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This question already has an answer here:

I have seen :: in variety of places involving postgres code I have seen on the net. For example:

SELECT '{apple,cherry apple, avocado}'::text[];

It seems to be some sort of cast. What exactly is :: in postgres and when should it be used?

I tried a bit of googling and searched the Postgres docs for :: but got no good results.
I tried following searches in Google:

  • postgres double colon
  • postgres ::
  • ::

I tried the following searches in the postgres docs search button

  • double colon
  • double colon cast
  • ::

This was almost embarrassing to ask on SO, but I figured Google will hopefully see this answer for other people in the future.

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marked as duplicate by Craig Ringer, qqx, mu is too short, mvp, Milen A. Radev Mar 21 '13 at 7:52

This question has been asked before and already has an answer. If those answers do not fully address your question, please ask a new question.

It is a cast ("type coercion") – wildplasser Mar 21 '13 at 1:08
I'm surprised you didn't spot the answer in a search. See the first few hits in the following search: . Can you tell me what you searched for so I can try to make the relevant part of the docs easier to find? – Craig Ringer Mar 21 '13 at 1:19
Symbolhound is good for this sort of thing, doesn't get you right there but it gets you close enough. – mu is too short Mar 21 '13 at 1:44
@CraigRinger I updated the question with the search that I ran, as best as I can remember them. – ams Mar 21 '13 at 15:19
This question and answers are much more to the point than the "original". The other one should have been closed. – Erwin Brandstetter Mar 21 '13 at 15:30
up vote 20 down vote accepted

A type cast specifies a conversion from one data type to another.

PostgreSQL accepts two equivalent syntaxes for type casts, the PostgreSQL-specific value::type and the SQL-standard CAST(value AS type).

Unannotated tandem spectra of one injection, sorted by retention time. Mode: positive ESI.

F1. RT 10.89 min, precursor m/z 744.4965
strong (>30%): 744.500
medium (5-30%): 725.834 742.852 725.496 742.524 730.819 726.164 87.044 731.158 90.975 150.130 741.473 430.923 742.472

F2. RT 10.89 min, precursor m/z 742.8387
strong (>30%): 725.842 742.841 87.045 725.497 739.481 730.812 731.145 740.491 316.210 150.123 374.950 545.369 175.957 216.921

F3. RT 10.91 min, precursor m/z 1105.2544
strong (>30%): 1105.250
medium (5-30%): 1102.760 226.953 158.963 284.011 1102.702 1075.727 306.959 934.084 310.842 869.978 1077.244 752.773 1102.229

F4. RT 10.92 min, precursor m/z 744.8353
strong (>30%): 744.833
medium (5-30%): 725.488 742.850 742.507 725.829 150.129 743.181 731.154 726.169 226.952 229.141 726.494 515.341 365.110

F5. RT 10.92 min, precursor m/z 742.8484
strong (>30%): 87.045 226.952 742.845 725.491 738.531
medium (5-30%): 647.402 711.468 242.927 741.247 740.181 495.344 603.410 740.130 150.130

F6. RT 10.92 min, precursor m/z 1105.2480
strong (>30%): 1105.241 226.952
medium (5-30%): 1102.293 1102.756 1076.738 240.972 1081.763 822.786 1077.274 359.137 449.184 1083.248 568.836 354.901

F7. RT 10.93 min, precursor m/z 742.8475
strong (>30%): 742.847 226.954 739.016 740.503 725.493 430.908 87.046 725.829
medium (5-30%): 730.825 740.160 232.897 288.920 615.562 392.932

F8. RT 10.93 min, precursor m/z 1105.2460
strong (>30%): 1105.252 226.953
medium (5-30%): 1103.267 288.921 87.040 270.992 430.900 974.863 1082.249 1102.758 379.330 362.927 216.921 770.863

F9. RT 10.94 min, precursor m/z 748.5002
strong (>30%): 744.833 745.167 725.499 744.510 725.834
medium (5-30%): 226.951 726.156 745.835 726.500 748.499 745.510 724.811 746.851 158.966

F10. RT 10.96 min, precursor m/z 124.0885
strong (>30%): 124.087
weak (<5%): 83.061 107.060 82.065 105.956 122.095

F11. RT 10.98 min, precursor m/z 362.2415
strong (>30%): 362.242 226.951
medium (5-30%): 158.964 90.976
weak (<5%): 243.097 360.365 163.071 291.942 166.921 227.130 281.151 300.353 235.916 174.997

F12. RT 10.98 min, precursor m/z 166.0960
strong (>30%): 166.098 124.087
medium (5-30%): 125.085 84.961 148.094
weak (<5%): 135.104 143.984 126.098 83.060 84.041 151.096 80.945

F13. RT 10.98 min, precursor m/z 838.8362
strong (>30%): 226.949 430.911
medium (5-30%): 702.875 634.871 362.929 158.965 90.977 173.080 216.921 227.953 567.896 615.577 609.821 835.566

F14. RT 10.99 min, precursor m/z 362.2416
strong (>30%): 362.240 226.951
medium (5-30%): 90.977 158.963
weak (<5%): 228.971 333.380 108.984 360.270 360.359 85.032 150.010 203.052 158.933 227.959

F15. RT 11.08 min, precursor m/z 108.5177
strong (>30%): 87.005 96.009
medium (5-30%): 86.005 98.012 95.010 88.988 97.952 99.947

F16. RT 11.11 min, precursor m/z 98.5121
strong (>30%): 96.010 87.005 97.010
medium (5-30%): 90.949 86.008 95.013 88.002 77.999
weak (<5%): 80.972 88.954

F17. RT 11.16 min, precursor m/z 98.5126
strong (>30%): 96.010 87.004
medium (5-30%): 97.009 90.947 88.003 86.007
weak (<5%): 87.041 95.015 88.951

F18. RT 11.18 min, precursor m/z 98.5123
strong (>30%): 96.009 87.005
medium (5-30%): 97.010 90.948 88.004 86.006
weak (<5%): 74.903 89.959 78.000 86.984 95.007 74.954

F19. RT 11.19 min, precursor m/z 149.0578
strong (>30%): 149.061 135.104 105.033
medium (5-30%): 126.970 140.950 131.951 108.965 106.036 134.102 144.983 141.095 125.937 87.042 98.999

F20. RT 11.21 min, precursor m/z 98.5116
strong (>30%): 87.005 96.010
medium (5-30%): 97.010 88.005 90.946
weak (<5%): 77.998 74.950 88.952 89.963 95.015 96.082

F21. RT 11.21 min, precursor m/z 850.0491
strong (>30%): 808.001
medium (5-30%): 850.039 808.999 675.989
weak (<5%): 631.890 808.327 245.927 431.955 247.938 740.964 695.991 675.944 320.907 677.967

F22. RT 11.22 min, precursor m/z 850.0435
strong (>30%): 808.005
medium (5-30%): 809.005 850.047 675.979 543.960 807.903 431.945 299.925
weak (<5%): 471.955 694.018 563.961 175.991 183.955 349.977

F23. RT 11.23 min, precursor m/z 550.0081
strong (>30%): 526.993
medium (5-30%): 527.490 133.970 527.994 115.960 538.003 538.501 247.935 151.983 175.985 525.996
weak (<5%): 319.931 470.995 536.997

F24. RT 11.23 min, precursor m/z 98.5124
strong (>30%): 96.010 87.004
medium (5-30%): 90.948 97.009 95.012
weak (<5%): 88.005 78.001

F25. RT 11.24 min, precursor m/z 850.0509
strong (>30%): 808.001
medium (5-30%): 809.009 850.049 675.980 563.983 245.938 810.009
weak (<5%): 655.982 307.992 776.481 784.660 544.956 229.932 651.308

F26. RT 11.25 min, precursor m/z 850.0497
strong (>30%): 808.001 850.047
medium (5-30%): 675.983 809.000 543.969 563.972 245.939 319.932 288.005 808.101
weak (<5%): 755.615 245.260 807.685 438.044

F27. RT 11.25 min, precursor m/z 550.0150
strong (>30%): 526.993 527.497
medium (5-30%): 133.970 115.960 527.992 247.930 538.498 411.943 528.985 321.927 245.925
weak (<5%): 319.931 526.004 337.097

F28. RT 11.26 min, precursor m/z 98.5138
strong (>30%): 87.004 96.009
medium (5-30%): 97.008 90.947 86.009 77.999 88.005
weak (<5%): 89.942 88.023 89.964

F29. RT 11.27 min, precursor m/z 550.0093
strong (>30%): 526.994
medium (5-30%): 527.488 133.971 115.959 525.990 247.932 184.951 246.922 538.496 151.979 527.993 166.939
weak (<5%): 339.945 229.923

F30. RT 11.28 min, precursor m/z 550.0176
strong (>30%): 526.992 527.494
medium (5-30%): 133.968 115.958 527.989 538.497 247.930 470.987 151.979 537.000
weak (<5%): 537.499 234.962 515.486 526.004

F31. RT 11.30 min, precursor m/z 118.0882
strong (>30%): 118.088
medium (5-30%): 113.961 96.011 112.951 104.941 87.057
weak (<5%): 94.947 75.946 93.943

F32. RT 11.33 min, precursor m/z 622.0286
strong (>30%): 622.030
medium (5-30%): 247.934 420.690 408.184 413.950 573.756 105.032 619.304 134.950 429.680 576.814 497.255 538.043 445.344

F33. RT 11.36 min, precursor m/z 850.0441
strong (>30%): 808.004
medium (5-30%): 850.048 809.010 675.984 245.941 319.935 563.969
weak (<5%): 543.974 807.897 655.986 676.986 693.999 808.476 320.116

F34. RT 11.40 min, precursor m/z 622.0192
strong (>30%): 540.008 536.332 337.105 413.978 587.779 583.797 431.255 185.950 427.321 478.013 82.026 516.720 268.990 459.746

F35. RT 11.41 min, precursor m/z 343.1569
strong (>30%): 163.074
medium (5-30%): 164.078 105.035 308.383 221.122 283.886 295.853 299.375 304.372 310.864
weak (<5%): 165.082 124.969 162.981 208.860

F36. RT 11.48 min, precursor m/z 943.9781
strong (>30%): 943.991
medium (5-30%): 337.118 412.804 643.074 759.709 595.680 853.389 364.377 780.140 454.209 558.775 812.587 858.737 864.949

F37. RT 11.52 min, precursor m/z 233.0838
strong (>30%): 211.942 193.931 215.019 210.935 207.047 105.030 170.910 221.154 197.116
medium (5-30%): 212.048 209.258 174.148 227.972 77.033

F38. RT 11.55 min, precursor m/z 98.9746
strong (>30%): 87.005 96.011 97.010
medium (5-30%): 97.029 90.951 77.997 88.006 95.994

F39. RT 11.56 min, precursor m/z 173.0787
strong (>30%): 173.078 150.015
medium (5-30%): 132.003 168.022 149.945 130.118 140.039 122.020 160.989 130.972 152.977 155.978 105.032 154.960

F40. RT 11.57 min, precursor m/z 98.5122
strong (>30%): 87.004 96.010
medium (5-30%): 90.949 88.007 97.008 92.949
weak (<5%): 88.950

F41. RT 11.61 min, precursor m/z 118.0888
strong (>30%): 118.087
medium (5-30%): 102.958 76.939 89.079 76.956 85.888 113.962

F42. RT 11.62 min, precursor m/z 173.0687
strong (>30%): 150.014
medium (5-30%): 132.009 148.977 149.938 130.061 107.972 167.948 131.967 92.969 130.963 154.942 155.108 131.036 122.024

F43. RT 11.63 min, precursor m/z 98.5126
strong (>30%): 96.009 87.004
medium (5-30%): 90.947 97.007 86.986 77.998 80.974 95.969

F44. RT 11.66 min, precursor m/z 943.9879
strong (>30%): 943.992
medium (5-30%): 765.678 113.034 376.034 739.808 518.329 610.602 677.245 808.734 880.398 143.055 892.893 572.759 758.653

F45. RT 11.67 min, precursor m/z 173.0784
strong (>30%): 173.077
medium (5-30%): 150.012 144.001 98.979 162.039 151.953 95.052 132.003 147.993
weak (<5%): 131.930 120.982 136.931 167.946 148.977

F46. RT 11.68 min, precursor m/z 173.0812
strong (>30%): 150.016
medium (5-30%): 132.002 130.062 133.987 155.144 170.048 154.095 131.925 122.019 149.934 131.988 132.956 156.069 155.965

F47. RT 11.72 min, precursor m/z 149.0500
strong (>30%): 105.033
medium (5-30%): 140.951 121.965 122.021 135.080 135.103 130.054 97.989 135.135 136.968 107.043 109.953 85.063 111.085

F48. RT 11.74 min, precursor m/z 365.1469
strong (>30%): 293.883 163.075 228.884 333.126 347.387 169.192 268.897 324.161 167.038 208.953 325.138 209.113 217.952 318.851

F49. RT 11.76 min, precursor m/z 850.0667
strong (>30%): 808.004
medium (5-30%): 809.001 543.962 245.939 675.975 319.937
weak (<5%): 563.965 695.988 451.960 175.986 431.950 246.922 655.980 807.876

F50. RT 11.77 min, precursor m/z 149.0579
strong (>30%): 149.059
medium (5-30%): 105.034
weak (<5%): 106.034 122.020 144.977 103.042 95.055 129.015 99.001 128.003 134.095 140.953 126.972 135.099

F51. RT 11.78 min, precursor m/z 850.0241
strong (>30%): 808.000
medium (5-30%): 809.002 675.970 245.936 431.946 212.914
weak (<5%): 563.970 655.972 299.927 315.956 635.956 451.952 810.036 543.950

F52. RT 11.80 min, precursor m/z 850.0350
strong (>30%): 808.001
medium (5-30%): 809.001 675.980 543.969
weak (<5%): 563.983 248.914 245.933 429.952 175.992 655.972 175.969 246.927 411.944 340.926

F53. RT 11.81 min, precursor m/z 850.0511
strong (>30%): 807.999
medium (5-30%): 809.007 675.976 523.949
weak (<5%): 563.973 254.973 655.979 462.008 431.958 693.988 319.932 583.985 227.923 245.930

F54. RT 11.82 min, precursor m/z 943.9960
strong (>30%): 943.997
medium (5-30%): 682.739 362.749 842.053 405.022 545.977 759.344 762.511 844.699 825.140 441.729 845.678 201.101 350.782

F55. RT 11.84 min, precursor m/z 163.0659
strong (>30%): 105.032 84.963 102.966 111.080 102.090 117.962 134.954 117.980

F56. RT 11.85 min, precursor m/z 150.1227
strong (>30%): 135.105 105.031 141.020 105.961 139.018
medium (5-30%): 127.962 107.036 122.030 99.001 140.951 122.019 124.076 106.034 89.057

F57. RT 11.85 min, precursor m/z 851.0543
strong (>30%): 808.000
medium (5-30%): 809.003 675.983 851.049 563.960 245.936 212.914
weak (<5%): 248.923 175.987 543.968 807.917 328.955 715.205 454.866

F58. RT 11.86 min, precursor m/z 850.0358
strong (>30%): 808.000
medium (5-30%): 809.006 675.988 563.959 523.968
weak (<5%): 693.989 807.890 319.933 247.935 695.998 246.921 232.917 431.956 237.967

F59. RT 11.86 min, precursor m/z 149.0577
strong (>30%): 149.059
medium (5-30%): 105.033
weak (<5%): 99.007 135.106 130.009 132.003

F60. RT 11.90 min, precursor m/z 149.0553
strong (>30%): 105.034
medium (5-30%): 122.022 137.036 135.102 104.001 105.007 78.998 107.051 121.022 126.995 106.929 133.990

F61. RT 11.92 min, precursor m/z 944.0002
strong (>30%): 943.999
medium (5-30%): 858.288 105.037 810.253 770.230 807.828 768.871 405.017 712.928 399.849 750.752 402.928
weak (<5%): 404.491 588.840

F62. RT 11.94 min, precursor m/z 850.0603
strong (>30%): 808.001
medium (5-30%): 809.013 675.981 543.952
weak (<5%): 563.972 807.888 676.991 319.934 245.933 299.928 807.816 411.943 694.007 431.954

In this specific case, '{apple,cherry apple, avocado}'::text[]; takes the string literal {apple,cherry apple, avocado} and tells PostgreSQL to interpret it as an array of text.

See the documentation on SQL expressions and arrays for details.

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What @PSR and @Craig wrote.
Plus, there are a two more syntax variants:

1. type value

This form only casts constants (string literals). Like in:

SELECT date '2013-03-21';

More in the manual in the chapter Constants of Other Types.

2. type(value)

That's the function-like syntax. Works only for types whose names are valid as function names. Like in:

SELECT date(date_as_text_col) FROM tbl;

More in the manual in the chapter Type Casts.

share|improve this answer
Good point, though that isn't really a type cast, it's part of the syntax for specifying a literal. You can't write DATE somecolumn, only DATE '2012-01-01'; ie it has to be TYPENAME 'literalvalue'. – Craig Ringer Mar 22 '13 at 0:11
@CraigRinger: Excellent point. I was actually being imprecise. Clarified my post and added a bit. – Erwin Brandstetter Mar 22 '13 at 0:33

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